Egyptians have voiced anger after Mohammed Morsi appointed an Islamist as provincial governor, who is linked to a deadly terrorist attack. Adel el-Khayat said he would not allow politics to influence his decisions.
Politicians, residents and activists in the Luxor province said they plan to seal off the office of the governor to prevent Adel el-Khayat from entering. Members of the tourism industry worry about the new governor's potential impact on tourism: The Islamist hard-liner comes from Gamaa Islamiya, a group that claimed responsibility for one of Egypt's bloodiest massacres.
"Is it unimaginable that those who plotted, participated or played any role in the massacre of Luxor, become the rulers even if they renounced and repented it," said Tharwat Agamy, the head of Luxor's Tourism Chamber.
Gamaa Islamiya waged a bloody insurgency against the Egyptian government in the 1990s, attacking police, Copts and tourists. In 1997, the group claimed responsibility for an attack on visitors to Luxor's 3,400-year-old Hatshepsut Temple (pictured), killing 58 in a stabbing spree and spray of gunfire. More than 1,200 people total died in the campaign of violence led by Gamaa and another militant group, Islamic Jihad.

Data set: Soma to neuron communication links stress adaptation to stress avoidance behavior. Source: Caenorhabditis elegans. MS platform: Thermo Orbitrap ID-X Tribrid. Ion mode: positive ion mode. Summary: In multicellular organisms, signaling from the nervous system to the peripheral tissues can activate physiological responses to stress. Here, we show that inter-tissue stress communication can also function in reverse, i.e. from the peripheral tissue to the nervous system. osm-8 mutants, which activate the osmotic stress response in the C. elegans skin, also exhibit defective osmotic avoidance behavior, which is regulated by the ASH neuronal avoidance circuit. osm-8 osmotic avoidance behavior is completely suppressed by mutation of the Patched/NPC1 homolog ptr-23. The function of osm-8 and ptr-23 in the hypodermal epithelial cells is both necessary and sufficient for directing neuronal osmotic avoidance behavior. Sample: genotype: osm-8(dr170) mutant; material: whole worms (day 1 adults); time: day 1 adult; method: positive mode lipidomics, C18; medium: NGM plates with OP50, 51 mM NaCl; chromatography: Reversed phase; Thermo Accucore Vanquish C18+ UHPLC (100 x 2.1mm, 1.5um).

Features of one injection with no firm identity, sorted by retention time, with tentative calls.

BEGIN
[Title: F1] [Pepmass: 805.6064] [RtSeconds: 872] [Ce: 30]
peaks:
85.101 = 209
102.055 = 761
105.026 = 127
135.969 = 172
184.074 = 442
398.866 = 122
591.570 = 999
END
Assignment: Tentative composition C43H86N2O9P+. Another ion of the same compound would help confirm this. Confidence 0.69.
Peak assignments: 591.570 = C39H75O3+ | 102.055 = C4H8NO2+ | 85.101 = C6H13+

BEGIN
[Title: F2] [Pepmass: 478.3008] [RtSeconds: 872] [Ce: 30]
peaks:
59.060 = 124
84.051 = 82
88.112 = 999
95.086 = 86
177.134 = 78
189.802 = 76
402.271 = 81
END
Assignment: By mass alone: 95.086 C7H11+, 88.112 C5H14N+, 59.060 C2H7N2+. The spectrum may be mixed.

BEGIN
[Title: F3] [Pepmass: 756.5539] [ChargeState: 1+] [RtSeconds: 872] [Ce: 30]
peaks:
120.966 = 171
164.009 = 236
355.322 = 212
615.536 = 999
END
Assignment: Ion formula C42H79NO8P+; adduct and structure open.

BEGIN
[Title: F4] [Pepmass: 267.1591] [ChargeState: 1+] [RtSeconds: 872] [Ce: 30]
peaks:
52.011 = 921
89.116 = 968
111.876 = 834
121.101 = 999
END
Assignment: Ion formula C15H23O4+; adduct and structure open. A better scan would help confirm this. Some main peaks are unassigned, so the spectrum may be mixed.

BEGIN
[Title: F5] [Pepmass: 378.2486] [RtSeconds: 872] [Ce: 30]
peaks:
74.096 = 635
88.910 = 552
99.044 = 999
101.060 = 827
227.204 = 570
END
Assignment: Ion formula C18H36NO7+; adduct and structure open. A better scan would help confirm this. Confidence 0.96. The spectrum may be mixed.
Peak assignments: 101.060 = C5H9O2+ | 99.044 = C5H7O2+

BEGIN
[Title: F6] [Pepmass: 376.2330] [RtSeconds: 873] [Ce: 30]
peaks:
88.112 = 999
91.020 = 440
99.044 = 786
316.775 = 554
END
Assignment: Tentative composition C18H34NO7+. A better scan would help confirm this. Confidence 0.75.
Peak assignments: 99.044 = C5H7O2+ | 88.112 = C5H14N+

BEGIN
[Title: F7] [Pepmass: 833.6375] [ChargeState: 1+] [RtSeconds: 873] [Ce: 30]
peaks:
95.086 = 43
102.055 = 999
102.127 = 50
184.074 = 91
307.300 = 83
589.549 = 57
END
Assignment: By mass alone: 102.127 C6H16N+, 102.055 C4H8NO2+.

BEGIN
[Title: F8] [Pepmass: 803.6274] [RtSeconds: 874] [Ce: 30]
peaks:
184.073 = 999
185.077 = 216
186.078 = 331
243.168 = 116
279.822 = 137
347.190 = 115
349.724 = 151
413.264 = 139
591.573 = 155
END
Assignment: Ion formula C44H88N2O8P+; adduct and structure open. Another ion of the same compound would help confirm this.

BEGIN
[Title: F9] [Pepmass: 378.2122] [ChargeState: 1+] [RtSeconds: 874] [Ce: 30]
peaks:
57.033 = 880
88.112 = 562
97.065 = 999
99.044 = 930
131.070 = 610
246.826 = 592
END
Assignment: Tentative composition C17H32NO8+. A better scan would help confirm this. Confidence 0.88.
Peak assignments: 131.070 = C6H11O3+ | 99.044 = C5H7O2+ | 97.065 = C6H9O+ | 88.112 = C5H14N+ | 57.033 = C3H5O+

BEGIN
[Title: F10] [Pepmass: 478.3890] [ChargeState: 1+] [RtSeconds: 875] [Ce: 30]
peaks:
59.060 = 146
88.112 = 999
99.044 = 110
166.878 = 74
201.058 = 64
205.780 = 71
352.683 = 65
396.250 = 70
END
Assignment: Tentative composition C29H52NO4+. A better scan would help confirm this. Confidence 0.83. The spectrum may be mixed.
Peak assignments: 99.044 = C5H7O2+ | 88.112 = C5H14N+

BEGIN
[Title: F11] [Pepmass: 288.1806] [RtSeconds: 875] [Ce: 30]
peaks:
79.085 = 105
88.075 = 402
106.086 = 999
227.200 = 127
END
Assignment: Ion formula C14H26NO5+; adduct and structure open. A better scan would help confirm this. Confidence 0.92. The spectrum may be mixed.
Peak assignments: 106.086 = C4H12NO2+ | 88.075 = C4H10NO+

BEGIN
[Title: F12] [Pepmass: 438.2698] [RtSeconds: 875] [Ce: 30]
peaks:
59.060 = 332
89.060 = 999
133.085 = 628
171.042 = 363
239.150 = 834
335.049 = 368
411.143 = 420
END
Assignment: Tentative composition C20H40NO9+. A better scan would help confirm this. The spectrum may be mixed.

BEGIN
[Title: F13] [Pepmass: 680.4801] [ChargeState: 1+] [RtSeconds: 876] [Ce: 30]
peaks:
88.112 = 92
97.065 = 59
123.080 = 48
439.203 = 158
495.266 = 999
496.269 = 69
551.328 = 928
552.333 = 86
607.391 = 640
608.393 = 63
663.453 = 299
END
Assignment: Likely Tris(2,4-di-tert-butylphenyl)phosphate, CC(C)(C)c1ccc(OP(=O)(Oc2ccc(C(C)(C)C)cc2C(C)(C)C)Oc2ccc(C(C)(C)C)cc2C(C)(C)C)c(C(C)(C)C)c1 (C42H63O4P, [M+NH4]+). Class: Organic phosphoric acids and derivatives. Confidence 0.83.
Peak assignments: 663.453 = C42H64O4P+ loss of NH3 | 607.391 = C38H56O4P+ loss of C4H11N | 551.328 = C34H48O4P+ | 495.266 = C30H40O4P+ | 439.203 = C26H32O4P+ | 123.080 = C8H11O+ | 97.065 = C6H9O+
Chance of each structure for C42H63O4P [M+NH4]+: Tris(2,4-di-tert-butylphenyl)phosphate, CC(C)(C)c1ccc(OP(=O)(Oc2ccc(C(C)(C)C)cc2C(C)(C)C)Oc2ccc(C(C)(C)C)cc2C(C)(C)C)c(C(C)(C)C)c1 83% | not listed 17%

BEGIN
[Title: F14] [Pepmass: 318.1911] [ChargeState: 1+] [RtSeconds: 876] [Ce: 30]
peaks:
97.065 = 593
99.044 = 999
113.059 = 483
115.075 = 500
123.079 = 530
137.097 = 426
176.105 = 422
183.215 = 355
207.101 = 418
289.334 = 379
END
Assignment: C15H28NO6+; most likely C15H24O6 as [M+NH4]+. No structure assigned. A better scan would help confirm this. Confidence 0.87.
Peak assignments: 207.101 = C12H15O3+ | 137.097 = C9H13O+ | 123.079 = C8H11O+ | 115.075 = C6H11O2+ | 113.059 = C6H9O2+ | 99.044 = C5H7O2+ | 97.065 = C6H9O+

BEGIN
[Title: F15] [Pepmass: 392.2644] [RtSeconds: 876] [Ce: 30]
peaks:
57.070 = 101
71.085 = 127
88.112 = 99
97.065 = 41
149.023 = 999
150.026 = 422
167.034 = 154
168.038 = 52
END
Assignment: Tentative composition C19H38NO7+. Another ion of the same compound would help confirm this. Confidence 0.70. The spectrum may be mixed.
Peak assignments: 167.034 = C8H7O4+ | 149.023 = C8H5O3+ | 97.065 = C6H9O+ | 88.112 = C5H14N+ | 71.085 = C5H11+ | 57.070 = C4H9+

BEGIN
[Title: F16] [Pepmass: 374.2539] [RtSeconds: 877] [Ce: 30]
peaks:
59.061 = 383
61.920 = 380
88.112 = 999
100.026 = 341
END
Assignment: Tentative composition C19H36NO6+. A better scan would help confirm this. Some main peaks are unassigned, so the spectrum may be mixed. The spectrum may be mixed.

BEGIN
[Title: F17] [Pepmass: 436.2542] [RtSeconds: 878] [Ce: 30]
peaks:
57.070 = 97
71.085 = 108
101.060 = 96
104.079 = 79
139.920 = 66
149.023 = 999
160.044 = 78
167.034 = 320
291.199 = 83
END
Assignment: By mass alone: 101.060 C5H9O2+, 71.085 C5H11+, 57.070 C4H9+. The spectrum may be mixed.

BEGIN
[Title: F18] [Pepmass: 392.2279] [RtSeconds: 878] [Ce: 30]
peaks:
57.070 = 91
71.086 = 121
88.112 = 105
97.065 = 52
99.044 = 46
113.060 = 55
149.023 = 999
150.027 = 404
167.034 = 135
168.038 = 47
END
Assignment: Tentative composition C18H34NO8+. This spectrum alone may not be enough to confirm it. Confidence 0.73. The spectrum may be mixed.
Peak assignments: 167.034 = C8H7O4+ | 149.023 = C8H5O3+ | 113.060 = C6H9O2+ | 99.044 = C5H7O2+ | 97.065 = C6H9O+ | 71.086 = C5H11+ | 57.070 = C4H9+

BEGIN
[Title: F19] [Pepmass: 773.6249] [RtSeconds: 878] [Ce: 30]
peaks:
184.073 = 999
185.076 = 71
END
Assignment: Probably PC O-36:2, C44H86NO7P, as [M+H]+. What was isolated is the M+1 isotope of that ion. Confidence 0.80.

'Performance and skills'
Both groups renounced violence in the 2000s during a crackdown by the regime of President Hosni Mubarak, overthrown in a less-bloody revolution in 2011. Since his removal, both groups have launched political parties. The Gamaa allies with current Islamist President Mohammed Morsi and his Muslim Brotherhood.
"I am honored to belong to the Islamist current, but now as a governor I am in the service of the nation," el-Khayat wrote to the Associated Press news agency. "It is not fair to judge someone just because of affiliation but by evaluating their work, performance and skills."
El-Khayat said Gamaa hadn't ordered the attack and condemned it afterward. However, the group claimed responsibility for the attack at the time and, two years later, one of its leaders threatened to repeat it.
The governor's hard-line ideology also does bodes poorly for a tourist region. His group calls for Shariah law: Islamic dress code for women, alcohol bans, preventing genders from mixing. Tourism has already dropped in the unrest that has followed Mubarak's overthrow, and in Luxor, the main city in a province of about 1 million people, tourism drives the economy.
Visitor numbers to Egypt fell to 9.8 million in 2011 from 14.7 million the year before, and revenues dropped 30 percent to $8.8 billion (6.6 billion euros). Last year, visitors got back to just over 10 million, but they concentrated at beach resorts rather than in Luxor's Nile Valley.
mkg/rg (Reuters, AFP, dpa, AP)